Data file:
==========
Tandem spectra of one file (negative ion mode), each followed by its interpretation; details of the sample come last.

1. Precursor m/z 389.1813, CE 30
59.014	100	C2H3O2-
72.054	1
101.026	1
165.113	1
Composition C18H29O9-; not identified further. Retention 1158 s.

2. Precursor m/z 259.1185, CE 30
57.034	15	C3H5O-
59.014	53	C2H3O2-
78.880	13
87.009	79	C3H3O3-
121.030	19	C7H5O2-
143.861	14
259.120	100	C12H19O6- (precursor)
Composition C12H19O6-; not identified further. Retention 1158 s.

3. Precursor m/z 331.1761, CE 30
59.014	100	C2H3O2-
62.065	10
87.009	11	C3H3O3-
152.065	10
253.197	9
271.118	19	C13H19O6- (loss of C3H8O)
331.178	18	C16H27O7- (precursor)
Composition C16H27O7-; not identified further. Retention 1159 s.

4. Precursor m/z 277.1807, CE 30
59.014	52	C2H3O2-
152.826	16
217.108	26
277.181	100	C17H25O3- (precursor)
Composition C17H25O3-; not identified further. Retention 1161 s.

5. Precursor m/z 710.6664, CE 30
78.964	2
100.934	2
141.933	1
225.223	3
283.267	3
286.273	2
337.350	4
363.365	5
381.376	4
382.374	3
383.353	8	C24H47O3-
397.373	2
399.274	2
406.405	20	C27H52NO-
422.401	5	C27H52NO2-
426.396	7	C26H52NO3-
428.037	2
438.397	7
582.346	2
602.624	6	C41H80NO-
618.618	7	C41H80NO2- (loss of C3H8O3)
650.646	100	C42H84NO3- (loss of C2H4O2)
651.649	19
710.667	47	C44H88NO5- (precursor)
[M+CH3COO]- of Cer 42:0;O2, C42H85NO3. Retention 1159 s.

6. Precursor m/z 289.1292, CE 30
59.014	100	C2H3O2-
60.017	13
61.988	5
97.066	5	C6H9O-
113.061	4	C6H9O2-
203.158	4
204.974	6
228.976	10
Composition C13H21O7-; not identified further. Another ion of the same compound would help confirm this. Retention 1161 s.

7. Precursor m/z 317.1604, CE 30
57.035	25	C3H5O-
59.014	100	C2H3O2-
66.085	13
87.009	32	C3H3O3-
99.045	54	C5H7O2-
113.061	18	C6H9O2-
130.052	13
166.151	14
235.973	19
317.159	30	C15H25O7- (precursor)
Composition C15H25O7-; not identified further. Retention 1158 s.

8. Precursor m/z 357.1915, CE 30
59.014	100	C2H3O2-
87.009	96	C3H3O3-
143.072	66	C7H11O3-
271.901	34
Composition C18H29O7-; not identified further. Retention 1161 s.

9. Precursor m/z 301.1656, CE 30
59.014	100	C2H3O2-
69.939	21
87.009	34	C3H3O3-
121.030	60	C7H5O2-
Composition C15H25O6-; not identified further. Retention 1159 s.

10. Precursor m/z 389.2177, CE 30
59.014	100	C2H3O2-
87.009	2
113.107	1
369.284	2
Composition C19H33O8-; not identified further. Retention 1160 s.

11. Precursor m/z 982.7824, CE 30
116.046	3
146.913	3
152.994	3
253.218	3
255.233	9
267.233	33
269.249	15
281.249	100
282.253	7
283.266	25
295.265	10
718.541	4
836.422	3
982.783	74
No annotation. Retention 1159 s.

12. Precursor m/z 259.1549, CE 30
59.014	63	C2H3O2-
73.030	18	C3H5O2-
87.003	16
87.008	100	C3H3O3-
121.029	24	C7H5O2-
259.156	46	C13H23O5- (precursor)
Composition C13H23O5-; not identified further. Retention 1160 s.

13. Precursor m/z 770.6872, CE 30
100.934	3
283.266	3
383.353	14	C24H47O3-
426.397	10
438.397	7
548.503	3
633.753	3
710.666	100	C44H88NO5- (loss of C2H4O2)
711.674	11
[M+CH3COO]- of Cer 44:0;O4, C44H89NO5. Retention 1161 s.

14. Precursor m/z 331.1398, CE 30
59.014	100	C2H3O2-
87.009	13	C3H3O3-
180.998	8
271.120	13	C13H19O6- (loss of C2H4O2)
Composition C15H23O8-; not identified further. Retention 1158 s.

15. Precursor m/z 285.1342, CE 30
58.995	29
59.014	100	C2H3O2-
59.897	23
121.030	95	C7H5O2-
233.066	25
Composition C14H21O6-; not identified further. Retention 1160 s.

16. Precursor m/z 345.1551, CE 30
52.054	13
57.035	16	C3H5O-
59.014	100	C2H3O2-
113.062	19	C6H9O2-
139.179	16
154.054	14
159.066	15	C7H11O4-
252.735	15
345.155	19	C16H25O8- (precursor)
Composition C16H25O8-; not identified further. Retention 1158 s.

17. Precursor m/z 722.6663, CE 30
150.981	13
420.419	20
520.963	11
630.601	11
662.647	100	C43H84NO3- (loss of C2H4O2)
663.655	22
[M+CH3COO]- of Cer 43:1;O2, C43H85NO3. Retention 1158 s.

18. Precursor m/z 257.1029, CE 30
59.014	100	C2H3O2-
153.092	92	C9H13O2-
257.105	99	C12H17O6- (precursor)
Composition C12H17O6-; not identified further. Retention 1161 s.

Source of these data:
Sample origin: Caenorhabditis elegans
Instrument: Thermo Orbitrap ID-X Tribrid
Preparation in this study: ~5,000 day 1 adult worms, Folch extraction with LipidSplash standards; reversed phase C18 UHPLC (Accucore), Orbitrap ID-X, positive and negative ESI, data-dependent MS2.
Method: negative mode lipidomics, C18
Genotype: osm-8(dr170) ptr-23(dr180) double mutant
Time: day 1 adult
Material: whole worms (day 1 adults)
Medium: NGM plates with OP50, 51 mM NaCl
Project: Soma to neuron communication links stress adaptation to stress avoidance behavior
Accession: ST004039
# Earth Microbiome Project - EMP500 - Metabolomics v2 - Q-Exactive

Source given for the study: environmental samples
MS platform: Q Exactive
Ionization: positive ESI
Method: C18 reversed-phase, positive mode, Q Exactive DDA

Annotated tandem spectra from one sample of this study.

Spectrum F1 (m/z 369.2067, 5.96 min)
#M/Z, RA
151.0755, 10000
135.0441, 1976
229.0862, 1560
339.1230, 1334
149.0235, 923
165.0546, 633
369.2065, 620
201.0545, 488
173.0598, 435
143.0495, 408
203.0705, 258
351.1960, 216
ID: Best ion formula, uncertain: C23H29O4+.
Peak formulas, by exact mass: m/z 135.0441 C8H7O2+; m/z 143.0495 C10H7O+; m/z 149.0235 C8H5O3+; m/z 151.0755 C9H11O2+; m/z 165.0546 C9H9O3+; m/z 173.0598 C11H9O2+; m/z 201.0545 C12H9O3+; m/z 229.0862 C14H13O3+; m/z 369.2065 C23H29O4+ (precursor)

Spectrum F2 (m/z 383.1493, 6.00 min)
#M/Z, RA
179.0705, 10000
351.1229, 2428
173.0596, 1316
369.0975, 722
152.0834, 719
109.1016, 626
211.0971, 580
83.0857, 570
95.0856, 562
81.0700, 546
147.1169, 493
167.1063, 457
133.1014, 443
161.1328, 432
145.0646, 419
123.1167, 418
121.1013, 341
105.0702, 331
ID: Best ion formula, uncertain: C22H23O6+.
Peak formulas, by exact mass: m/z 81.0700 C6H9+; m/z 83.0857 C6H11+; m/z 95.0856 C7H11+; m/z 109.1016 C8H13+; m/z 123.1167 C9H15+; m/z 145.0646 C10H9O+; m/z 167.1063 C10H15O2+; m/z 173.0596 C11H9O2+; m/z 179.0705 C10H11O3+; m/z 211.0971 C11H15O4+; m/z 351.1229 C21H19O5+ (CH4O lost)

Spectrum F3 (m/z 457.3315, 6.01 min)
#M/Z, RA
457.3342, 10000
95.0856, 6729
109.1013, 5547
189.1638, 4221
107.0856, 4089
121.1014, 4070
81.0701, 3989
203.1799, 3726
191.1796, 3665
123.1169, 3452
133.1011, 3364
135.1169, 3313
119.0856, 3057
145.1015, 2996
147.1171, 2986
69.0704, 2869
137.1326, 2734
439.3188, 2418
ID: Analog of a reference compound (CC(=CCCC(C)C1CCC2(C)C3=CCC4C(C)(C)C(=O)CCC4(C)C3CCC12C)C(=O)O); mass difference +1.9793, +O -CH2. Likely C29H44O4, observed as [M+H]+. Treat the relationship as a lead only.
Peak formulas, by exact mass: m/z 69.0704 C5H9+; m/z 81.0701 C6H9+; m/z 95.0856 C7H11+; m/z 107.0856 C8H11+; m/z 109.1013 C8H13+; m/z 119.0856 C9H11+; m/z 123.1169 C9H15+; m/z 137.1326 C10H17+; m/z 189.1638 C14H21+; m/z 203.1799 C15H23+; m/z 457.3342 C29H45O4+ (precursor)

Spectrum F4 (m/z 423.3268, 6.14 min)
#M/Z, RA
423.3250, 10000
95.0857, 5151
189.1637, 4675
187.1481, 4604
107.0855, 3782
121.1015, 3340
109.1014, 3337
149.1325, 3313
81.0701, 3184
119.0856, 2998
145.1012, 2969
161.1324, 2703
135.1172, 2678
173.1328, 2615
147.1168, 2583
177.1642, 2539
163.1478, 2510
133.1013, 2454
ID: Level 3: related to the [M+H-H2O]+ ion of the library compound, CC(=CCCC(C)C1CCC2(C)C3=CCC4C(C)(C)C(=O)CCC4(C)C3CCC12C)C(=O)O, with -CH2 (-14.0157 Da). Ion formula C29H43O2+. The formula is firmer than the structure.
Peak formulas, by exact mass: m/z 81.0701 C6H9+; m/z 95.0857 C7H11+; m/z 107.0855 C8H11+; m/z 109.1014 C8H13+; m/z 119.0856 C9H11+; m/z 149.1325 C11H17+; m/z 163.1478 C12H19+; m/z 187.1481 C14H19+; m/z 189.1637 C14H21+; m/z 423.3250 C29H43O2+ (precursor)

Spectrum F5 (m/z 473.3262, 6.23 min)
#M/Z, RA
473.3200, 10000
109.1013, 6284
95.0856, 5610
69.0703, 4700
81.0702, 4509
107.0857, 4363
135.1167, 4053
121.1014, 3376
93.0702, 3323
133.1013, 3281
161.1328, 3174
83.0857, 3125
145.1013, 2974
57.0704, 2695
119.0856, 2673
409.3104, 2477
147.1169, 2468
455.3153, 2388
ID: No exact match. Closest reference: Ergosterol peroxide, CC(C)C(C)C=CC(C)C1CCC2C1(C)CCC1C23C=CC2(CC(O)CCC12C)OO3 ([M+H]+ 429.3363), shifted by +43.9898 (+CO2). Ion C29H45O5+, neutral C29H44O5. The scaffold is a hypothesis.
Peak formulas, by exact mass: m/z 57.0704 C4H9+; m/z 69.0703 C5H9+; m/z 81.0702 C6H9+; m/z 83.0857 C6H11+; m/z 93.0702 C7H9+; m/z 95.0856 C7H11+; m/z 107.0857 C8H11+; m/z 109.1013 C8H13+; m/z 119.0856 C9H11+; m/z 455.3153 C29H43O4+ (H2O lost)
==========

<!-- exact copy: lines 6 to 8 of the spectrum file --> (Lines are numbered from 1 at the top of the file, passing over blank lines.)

165.113	1
Composition C18H29O9-; not identified further. Retention 1158 s.

2. Precursor m/z 259.1185, CE 30